On August 29, 2017 Apotex filed a motion with the Supreme Court of Canada, requesting a rehearing of the appeal and an amendment of the corresponding judgment in which the Supreme Court held that the promise doctrine is not the appropriate standard for assessing utility and that AstraZeneca’s 653 Patent is valid (2017 SCC 36; see our previous post here). In its motion Apotex requests, amongst other things, that the case be remanded to the Federal Court to determine whether the unfulfilled promises of the 653 Patent render the patent invalid on the basis of insufficient disclosure, overbreadth and misleading statements.
Apotex’s motion was filed pursuant to rules 76 and 81 of the Rules of the Supreme Court of Canada. Rule 76 permits a party to make a motion to the Court for a re-hearing of an appeal. Rule 81 allows the Court to amend a judgment if the judgment (a) contains an error arising from an accidental slip or omission; (b) does not accord with the judgment as delivered by the Court in open court; or (c) overlooked or accidentally omitted a matter that should have been dealt with.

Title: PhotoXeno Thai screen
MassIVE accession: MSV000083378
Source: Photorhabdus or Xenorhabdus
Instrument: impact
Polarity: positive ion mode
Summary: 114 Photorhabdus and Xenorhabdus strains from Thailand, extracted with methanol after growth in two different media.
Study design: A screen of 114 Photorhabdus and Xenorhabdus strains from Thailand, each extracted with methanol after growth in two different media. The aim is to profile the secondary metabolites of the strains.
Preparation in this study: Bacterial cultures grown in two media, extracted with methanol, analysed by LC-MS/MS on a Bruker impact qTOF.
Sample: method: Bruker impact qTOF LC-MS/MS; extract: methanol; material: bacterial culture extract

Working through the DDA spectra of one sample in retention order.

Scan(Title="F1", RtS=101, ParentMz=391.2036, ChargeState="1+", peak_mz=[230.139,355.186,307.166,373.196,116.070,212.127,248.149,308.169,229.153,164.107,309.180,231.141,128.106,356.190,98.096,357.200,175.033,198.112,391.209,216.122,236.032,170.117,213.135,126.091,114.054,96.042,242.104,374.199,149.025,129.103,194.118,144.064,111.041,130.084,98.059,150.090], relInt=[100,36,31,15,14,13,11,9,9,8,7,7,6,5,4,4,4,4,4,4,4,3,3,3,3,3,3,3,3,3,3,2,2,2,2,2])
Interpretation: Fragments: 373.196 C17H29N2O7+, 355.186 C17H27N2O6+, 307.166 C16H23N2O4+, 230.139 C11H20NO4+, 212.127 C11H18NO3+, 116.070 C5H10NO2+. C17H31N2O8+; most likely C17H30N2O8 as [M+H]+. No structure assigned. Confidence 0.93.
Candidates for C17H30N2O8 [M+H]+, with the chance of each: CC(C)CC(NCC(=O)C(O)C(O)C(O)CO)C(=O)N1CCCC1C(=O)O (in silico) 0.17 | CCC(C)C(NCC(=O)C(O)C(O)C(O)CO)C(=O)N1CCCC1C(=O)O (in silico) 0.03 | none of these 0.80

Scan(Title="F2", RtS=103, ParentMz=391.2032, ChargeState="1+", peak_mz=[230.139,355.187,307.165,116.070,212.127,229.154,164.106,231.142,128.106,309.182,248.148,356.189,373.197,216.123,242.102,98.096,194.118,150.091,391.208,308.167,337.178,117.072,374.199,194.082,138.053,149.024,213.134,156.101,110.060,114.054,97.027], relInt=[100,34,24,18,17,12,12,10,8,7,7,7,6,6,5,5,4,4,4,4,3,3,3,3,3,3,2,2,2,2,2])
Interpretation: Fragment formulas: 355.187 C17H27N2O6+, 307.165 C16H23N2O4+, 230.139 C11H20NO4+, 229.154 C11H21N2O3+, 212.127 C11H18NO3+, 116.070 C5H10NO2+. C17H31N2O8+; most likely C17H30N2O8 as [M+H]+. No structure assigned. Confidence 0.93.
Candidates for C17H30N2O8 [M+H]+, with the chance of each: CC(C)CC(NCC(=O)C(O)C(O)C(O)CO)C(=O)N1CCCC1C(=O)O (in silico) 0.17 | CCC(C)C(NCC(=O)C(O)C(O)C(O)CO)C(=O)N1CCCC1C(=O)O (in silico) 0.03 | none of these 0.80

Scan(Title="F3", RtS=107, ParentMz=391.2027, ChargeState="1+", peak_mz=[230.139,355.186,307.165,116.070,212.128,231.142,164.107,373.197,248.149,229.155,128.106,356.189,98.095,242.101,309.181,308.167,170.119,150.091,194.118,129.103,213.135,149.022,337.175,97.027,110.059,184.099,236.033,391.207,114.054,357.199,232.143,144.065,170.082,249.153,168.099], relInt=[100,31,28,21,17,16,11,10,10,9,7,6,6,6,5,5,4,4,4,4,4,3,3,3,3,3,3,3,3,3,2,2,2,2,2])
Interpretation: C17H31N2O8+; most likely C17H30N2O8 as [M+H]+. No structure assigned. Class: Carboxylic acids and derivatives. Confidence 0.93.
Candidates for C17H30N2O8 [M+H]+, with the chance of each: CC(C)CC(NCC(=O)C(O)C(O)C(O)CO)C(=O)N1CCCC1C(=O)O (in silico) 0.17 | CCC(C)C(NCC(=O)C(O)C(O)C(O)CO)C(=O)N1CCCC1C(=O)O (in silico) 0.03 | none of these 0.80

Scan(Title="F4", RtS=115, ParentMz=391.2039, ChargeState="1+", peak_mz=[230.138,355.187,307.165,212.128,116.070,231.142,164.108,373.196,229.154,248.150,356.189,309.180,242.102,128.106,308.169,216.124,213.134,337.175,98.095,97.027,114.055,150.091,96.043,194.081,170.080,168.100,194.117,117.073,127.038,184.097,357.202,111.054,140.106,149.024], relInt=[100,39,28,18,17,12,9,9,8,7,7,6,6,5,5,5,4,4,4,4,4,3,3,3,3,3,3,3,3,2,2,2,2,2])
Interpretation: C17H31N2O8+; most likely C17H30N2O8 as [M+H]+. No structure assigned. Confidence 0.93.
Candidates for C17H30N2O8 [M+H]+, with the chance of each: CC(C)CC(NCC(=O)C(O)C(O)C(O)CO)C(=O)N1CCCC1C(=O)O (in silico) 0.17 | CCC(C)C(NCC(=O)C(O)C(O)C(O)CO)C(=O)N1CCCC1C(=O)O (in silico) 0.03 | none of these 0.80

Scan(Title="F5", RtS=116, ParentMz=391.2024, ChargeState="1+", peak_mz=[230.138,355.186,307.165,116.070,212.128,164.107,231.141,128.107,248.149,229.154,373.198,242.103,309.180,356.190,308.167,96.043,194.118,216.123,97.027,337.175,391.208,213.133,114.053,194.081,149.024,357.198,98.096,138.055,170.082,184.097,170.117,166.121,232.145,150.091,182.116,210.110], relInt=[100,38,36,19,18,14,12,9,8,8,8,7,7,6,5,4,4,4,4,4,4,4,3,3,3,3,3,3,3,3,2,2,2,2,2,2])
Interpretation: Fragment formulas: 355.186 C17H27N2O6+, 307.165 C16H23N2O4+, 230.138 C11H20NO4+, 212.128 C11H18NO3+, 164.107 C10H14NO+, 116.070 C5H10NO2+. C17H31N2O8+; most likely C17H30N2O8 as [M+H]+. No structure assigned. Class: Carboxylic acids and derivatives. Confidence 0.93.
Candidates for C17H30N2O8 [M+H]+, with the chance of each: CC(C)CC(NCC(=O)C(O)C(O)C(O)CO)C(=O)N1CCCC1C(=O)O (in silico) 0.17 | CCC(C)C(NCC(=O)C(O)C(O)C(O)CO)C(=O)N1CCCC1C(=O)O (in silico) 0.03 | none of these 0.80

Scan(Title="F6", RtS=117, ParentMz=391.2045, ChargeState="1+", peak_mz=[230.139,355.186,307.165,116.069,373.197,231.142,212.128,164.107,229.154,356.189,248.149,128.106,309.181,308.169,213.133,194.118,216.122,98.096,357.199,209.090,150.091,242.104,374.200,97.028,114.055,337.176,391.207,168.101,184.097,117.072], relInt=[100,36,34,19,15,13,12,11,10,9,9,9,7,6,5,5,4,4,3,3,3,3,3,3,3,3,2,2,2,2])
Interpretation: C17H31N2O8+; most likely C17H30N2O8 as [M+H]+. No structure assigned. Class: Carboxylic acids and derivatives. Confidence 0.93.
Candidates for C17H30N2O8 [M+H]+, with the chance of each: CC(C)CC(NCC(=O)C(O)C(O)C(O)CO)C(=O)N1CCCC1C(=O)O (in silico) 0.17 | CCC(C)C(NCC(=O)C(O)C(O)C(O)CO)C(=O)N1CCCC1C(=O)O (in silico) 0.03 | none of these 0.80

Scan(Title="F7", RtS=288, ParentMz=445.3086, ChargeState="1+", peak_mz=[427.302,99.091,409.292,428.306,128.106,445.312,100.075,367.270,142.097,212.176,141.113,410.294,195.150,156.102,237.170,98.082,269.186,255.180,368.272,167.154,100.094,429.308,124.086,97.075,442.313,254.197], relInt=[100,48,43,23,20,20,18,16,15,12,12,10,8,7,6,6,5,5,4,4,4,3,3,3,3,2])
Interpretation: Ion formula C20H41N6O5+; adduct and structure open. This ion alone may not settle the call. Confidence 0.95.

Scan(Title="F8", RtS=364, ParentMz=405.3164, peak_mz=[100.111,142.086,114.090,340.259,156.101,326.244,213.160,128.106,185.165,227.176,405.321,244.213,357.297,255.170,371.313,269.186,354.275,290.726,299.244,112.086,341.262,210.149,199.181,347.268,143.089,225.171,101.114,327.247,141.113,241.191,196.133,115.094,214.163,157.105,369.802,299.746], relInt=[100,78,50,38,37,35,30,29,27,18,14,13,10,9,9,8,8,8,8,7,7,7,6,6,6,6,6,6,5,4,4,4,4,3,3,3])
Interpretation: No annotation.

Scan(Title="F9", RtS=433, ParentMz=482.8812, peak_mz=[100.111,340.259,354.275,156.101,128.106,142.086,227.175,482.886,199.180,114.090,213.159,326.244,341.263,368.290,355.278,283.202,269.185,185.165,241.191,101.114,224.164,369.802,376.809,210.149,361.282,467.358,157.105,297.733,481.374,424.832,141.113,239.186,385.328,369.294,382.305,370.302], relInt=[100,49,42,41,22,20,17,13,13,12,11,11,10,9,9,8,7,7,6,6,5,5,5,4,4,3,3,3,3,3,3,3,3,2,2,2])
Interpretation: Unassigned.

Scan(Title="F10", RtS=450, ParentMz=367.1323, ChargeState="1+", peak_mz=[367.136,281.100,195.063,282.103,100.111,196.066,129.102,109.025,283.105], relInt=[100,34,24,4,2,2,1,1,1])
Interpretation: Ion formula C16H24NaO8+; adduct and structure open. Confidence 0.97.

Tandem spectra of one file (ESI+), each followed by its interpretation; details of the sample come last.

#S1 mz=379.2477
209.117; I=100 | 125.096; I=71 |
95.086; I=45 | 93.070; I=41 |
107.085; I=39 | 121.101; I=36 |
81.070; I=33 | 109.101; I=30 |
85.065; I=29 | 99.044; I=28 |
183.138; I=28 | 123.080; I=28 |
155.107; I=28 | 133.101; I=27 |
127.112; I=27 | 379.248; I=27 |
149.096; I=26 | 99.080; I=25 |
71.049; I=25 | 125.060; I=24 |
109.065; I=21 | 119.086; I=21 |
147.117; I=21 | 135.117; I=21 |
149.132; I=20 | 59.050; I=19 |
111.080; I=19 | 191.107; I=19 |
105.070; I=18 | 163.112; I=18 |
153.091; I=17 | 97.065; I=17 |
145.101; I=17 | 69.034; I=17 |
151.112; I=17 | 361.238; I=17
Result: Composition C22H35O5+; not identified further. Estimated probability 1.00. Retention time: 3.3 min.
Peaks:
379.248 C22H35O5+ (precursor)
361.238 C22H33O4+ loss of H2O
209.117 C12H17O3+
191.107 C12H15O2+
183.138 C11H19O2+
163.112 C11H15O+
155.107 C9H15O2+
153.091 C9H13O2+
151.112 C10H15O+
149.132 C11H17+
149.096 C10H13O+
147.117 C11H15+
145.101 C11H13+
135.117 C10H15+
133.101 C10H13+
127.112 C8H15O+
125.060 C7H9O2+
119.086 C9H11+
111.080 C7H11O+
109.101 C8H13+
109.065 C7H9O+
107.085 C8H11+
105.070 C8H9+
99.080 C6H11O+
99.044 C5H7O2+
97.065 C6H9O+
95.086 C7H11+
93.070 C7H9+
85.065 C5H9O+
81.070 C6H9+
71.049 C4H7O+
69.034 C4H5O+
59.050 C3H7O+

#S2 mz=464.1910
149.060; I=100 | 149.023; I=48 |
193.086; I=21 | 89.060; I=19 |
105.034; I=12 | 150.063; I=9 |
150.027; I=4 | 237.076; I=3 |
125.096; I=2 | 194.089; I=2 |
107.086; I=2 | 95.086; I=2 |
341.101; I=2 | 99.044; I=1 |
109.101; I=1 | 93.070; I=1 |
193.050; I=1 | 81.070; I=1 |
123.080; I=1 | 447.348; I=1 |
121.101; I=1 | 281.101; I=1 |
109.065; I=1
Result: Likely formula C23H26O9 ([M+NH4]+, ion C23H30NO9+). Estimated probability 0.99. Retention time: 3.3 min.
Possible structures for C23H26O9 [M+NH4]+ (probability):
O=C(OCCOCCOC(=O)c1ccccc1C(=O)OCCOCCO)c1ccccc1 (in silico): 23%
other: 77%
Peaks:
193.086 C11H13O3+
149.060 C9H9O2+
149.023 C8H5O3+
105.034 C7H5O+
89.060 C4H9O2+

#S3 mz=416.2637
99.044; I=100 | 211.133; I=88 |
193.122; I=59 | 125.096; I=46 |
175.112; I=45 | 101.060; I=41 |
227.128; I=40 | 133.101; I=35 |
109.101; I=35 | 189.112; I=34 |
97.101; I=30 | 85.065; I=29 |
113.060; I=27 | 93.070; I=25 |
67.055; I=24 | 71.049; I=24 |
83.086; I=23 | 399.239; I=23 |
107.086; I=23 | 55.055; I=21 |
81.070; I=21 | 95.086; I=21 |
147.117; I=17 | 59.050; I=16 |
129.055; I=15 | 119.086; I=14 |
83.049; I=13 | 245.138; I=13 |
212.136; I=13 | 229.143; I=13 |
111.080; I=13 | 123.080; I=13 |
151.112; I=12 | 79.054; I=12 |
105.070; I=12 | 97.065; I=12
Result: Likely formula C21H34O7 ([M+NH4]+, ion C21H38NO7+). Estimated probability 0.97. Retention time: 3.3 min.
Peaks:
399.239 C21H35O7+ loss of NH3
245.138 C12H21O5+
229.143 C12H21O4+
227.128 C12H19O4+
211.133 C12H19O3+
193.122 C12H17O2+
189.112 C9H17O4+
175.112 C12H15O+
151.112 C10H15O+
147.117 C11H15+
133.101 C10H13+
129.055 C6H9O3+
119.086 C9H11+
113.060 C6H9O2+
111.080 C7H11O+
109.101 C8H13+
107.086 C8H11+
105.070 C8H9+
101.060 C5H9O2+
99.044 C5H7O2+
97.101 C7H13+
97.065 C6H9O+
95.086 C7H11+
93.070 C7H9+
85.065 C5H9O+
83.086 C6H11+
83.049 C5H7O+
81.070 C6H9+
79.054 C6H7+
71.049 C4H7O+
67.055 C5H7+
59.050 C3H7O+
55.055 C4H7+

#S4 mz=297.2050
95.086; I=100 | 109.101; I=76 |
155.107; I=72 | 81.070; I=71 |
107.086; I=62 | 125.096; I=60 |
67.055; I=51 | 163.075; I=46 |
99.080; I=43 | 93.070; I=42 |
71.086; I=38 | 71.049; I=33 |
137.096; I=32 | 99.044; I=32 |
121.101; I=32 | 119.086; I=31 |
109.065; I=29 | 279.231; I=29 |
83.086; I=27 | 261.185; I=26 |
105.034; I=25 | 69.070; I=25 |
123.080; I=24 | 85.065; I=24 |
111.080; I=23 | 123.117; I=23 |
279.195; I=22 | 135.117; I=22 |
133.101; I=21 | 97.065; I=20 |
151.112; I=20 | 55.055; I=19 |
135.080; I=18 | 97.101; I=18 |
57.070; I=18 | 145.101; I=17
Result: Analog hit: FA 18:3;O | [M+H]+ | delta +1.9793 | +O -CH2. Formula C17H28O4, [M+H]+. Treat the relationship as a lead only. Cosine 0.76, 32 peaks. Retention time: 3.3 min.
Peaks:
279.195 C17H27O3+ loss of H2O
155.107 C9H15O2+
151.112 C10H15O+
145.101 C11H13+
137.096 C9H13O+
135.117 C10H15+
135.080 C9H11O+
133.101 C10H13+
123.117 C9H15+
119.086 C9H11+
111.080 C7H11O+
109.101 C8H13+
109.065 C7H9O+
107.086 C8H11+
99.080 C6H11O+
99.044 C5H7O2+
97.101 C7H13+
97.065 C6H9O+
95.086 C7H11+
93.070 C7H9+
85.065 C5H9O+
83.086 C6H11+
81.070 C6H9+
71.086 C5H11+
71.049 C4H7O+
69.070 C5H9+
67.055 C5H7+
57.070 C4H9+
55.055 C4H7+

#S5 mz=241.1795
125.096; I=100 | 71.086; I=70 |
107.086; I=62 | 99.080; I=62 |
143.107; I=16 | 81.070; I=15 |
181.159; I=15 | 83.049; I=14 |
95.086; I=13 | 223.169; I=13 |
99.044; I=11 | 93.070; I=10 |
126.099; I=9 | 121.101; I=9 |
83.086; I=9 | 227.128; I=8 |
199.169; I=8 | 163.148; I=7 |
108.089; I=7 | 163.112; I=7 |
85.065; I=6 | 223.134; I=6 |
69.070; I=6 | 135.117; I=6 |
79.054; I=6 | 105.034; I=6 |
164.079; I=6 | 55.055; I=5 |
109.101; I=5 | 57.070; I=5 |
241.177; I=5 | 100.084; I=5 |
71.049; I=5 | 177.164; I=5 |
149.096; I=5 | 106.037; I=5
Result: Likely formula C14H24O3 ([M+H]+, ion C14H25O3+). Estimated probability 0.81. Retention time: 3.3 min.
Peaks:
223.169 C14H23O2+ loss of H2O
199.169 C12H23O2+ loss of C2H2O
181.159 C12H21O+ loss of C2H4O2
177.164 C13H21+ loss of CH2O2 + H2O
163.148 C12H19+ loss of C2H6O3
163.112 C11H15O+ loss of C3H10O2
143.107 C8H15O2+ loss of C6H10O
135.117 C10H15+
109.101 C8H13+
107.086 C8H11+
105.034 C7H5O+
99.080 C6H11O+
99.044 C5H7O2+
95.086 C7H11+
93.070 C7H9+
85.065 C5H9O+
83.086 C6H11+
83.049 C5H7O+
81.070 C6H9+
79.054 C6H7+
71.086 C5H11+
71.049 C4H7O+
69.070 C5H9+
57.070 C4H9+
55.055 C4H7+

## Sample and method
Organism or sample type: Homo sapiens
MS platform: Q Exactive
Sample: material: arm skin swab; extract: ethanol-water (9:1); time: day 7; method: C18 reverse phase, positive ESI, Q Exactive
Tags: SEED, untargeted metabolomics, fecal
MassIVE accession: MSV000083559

Apotex contends that in addition to holding that the promise doctrine is not good law the Supreme Court recognized that over-promises remain a mischief that should be addressed on the grounds of sufficiency of disclosure, overbreadth and misleading statements. Apotex argues that because the over-promises of the 653 Patent were not assessed within their proper legal framework the case should be remanded to the Federal Court for a determination of the issue in accordance with the Supreme Court’s decision.
Apotex is also requesting that the case be remanded to the Federal Court of Appeal to determine the issues of anticipation and obviousness since the Court of Appeal had previously declined to decide these issues having found the patent invalid for lack of utility. Apotex asks that the remand to the Federal Court of Appeal be stayed pending determination of the remand to the Federal Court and any appeals therefrom.
Apotex’s motion record is available from the Supreme Court of Canada upon request.